Anna Hughes explains why we need to stand up and take notice of social enterprise – ‘for-profit’ organisations with a purpose – and the potential for our economy and society
The Government is about to take the wraps off recommendations from three years of work and a $5.5 million investment into how to grow social enterprise.
Take a straw poll of those around you – do they know what social enterprise is?
A few years ago, I had no idea.
I didn’t know that in 2014, the National government had a position statement on social enterprise or that it had invested money to support its development. Or that the last Labour-led government had committed millions of dollars to finding ways for social enterprise to thrive.
Since then, an increasing number of social enterprises across New Zealand are changing how we do business, for good. And more people are looking for purpose-driven organisations to belong to, support or buy from.
If I hadn’t asked ‘What is social enterprise?’ some time ago I wouldn’t have realised that one of my work colleague’s side hustles – the period poverty social enterprise Dignity – was instrumental in getting political attention which would lead to a trial, and then the recently-announced Government initiative of free period products in all schools.
I wouldn’t have known that Tupu Toa – the outfit that creates internships in corporate organisations for Māori and Pacific tertiary education graduates and the force behind getting interns into where I have worked – was a social enterprise.
Or that the Good Registry, where former colleagues in the same industry as mine have created a social enterprise to bring good to gift giving.
Making an impact
The Government will shortly get the results of a partnership between the Department of Internal Affairs (DIA), and Ākina (described as New Zealand’s leading impact development organisation) called the Impact Initiative.
More than a dozen recommendations are expected to be pitched up to the Government to create private sector social enterprise answers to public policy challenges.
There’s a strong argument from those involved in this work, that there is an urgency for it in a Covid-19 world, because of the role social enterprise can play in solving government, business and community challenges.
Social enterprise 101
What is social enterprise?
In layperson’s terms, they are ‘for-profit’ organisations with a purpose, that use their profit for social good.
Social enterprise “seeks to connect the not-for-profit world with the for-profit world, creating positive social change,” according to Billy Mathewson, former principal advisor in social entrepreneurship at Auckland Council, who put together 30 years of the development of social enterprise.
Ākina describes social enterprise as “impact-led organisations that trade to deliver positive social, cultural and environmental outcomes”.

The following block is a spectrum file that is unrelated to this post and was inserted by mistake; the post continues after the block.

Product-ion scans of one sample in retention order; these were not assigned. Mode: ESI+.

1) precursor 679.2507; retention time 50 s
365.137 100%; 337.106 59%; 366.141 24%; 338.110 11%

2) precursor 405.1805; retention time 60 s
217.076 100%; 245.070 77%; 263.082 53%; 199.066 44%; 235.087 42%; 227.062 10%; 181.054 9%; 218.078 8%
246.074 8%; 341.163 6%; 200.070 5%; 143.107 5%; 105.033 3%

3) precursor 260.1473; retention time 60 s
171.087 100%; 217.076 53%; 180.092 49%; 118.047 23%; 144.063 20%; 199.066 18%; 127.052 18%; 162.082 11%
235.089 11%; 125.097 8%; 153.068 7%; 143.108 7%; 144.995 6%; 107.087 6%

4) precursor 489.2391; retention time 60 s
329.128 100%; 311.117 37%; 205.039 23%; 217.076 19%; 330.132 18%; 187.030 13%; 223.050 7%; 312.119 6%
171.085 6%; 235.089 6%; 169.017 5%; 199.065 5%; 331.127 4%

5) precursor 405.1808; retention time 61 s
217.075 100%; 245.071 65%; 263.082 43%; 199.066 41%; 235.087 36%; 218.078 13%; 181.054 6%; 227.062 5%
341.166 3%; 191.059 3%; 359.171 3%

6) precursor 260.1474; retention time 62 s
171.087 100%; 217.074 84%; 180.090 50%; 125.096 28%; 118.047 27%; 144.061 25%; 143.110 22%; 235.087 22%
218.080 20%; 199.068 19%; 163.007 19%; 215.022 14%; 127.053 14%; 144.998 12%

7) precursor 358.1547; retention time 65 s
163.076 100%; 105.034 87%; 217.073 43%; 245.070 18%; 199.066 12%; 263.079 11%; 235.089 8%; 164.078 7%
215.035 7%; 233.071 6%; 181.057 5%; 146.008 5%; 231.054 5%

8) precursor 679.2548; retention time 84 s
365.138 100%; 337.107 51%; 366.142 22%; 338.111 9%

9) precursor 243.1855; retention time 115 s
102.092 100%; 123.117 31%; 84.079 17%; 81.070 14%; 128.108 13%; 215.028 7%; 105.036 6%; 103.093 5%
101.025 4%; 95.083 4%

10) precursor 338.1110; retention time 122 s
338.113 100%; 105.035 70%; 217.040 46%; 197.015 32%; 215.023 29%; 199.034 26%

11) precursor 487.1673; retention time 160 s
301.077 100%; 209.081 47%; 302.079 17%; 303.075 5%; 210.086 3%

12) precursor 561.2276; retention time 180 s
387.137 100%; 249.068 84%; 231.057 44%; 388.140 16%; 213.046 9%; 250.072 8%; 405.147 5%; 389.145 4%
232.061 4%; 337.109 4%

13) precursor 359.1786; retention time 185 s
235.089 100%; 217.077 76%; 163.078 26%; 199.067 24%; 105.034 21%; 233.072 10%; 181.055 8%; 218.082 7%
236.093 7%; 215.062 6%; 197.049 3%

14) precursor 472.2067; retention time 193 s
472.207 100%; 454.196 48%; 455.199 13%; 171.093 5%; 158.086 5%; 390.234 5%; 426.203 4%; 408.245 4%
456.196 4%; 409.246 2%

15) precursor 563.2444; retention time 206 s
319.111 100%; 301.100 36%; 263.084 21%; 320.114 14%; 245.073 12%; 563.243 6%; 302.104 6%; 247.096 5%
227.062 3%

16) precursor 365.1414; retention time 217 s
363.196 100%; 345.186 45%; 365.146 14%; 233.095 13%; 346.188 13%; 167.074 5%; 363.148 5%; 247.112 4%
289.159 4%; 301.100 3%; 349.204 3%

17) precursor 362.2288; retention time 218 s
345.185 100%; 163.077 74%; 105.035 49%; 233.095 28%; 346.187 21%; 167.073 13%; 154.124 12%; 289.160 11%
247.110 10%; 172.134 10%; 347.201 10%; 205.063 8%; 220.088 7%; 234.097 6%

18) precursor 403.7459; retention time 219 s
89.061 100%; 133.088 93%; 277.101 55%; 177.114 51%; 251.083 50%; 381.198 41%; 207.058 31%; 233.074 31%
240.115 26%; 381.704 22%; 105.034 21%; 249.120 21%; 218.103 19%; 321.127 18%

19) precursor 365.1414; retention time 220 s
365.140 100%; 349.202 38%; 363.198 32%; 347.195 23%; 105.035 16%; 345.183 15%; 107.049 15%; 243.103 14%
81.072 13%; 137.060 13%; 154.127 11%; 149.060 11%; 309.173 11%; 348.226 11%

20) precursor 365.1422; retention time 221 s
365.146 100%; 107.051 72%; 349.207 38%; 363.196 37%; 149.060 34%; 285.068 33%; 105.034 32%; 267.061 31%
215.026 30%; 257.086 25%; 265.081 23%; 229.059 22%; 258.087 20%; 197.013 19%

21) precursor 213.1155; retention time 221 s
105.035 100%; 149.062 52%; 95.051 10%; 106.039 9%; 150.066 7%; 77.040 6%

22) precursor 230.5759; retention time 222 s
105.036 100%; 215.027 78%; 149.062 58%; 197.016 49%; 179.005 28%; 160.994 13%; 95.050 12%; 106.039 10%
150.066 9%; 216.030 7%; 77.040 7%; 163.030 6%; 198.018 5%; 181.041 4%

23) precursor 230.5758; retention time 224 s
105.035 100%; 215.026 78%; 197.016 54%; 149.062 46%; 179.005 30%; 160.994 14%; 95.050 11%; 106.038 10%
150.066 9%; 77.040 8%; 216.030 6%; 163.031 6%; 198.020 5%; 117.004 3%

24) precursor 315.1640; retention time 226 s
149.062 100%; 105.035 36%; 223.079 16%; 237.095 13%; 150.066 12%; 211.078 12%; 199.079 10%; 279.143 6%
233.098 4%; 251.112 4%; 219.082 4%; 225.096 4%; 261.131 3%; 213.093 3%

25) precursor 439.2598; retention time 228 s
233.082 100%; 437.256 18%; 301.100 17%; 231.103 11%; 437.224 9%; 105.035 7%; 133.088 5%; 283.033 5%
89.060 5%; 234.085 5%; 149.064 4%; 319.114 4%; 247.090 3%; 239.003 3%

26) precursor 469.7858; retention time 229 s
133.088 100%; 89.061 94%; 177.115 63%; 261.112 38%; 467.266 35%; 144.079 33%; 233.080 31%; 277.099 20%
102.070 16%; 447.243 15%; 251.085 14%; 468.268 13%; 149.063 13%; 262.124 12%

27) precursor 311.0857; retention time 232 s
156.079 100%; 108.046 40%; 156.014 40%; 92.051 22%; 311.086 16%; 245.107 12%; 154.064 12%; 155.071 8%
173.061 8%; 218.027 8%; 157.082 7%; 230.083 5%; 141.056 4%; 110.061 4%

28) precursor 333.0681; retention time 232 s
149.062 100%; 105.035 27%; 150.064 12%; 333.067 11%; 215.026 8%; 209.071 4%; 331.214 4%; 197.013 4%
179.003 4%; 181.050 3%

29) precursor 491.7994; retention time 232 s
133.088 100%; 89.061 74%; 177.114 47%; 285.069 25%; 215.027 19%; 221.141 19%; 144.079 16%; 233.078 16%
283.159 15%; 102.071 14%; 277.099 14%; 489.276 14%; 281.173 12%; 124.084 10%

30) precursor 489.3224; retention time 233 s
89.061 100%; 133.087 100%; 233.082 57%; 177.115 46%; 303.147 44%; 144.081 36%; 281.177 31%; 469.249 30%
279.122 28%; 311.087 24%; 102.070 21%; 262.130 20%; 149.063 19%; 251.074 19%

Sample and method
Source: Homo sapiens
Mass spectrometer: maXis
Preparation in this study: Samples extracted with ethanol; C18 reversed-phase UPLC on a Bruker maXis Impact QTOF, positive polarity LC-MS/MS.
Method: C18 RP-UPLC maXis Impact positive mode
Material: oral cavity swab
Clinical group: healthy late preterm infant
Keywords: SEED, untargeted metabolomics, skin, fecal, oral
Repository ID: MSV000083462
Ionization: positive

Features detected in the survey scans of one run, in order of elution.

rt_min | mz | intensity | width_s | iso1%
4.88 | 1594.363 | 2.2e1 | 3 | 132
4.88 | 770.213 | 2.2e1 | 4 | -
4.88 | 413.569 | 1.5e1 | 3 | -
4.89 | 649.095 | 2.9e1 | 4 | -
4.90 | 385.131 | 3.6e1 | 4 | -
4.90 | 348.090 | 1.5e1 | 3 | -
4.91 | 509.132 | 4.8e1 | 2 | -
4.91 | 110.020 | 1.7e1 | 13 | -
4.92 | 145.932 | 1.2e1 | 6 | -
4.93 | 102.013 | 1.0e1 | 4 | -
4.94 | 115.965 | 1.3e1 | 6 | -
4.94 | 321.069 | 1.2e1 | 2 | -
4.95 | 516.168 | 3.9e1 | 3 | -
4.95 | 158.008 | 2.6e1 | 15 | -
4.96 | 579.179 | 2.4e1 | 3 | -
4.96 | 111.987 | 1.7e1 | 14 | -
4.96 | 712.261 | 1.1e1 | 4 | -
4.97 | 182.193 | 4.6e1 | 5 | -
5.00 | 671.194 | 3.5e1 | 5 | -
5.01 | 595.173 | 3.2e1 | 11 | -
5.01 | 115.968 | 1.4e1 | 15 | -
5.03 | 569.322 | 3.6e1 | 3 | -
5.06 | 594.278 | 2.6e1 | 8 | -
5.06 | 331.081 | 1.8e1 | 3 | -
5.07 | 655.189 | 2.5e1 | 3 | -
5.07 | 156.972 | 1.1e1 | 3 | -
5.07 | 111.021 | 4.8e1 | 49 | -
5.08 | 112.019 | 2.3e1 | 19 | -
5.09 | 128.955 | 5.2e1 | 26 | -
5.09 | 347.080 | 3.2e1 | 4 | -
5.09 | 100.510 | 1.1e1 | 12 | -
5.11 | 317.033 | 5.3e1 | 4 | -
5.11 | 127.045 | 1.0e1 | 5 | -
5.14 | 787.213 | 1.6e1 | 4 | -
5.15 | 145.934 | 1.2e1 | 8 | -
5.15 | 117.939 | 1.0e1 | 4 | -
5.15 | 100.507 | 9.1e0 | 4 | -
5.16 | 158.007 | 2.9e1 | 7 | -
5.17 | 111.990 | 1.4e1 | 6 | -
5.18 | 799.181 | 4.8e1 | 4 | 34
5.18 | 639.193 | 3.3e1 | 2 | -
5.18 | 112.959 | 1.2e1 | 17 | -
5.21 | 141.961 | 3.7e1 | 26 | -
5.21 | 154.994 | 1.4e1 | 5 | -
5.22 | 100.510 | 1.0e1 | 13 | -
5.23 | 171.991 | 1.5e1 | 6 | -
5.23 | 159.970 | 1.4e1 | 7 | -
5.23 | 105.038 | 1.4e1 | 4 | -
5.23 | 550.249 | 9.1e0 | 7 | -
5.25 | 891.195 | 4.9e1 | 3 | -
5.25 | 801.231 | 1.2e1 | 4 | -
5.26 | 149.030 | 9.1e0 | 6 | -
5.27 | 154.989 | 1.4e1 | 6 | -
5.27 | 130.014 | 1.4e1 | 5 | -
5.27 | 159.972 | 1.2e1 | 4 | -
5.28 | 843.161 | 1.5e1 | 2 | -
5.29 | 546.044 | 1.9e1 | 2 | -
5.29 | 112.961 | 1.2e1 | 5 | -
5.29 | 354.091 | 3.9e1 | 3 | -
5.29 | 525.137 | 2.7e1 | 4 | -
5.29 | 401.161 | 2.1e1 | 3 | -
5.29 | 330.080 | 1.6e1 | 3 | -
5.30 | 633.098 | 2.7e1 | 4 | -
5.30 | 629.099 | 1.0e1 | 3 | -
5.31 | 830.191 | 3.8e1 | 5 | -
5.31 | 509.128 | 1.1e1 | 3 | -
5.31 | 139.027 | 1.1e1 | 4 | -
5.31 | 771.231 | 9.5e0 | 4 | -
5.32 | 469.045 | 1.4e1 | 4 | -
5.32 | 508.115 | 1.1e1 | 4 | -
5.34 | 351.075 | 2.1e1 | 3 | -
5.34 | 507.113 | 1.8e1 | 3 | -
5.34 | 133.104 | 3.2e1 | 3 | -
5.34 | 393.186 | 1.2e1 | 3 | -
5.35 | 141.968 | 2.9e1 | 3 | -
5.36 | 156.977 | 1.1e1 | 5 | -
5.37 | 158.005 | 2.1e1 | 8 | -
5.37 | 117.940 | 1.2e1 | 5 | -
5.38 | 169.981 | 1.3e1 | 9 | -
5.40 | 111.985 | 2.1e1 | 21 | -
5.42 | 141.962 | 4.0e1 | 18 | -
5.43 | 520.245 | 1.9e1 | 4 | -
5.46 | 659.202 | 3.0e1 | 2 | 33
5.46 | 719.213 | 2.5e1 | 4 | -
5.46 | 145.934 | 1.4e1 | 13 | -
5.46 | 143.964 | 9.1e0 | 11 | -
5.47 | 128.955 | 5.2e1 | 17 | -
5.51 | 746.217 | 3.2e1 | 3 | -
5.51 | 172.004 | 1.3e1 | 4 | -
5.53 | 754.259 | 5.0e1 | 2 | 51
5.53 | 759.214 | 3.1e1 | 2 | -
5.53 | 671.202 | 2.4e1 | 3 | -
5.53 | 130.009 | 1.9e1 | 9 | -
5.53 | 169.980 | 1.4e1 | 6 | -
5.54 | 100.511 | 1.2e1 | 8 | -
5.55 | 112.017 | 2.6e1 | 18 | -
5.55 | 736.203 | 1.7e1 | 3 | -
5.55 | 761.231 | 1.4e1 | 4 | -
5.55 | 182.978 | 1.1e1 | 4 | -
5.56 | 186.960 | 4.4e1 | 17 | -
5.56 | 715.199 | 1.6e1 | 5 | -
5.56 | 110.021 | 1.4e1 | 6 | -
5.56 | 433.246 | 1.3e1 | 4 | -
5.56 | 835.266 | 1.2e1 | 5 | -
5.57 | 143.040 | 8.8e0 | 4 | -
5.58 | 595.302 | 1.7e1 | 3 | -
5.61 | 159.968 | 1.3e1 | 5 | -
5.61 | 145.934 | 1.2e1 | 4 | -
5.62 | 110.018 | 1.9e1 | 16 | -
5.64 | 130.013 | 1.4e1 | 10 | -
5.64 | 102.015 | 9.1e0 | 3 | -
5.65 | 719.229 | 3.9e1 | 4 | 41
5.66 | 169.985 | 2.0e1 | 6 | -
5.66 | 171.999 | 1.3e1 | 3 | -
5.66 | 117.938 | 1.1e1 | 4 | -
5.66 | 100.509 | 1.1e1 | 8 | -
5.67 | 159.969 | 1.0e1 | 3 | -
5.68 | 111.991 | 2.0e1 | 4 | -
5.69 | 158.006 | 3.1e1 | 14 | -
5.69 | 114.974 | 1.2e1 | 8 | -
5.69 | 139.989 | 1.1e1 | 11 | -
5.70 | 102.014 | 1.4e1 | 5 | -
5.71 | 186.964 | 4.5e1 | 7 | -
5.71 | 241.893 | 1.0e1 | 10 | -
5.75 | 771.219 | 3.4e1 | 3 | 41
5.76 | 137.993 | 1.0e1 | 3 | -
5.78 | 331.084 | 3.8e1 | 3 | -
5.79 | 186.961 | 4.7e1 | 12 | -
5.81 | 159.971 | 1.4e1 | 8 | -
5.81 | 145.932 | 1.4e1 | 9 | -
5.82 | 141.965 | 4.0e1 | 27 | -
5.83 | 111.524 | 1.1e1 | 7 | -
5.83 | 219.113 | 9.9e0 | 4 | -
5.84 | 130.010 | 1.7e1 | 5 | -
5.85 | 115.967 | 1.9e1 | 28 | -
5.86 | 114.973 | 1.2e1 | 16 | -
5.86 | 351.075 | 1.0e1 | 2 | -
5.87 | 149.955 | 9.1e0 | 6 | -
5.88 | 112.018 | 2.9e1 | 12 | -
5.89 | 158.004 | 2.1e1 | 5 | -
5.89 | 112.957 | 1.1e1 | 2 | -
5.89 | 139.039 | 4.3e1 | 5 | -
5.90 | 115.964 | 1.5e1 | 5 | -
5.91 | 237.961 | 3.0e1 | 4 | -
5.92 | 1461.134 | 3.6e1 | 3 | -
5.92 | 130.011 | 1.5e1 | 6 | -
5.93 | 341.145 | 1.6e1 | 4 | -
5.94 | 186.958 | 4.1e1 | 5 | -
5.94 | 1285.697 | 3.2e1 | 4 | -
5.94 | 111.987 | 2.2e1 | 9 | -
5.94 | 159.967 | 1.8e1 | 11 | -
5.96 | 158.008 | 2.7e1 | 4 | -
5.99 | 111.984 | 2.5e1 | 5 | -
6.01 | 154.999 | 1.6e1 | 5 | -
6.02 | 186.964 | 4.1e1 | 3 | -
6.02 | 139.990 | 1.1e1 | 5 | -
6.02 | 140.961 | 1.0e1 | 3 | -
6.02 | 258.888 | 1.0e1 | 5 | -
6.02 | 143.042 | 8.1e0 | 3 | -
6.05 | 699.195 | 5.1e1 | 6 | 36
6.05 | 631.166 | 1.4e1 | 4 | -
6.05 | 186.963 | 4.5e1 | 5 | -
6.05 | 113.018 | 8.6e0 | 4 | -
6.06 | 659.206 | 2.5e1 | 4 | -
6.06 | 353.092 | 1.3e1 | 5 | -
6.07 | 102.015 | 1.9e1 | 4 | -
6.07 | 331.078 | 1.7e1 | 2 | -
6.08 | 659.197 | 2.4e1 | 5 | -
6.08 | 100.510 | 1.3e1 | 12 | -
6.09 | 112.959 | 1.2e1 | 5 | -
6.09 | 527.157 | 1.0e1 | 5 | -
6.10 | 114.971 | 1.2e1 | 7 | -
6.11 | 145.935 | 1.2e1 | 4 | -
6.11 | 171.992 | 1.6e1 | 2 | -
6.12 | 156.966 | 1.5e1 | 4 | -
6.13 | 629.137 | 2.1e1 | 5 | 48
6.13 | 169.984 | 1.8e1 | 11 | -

Whatever words you use, social enterprises contribute hundreds of millions of dollars each year to our economic growth, and hundreds of millions more creating a better society through social impact.
A few months ago, the number of social enterprises was put at 3000, contributing an estimated $1 billion in GDP a year.
Economic researchers BERL have estimated the number could be as high as 6600, or as low as 1360, contributing up to $1.8 billion in GDP each year, plus several billion dollars more in social, environmental and other value.
The Government should be expecting to hear more about the importance of social procurement, along with better measurement of the impacts of social enterprises and a stronger pathway for impact investing.
Social procurement is already growing. It aims to change our traditional view of procurement, and at the same time unleash more impact from social enterprises as their goods and services are considered in procurement processes.
It includes a commitment to examine the supply chain and buy from impact-led businesses. The social procurement platform www.fwd.org.nz aims to make this easier, by connecting buyers and sellers. The approach delivers greater value from the procurement process, thanks to the impact of the procurement, the measurement of that impact and the support of the local economy.
New Zealand’s ability to provide opportunities for impact investment is relatively immature. Financial advisors and the industry often look to Australia for guidance.
The Government is likely to be asked to develop ways for investment and funding criteria to consider impact and for dedicated impact investment funds to be promoted.
One of the Australian descriptions of impact investments goes like this: these are investments made into organisations, projects or funds with the intention of generating measurable social and environmental outcomes, in addition to a financial return.
Impact is at the heart of the conversation with Government on social enterprise – but it’s relevant for any business or organisation. An impact model or approach can sit alongside a business model, neatly articulating impact goals and the activities to achieve them, and describing what activity delivered, in what way, will deliver what positive outcome or impact.
There’s an intersection between profit-making, government policy, business and difference making that means we all need to stand up and take notice of what social enterprise is and where the potential is for our economy and society.
Let’s listen to the advice the Government gets in the next few weeks on this, and see what role there is for us to play in that. How about starting now, by signing up to social procurement?
Listen to Anna Hughes’ ‘Books That Work’ podcast available on Apple and Spotify or where you usually listen to your podcasts, or on booksthatwork.co.nz.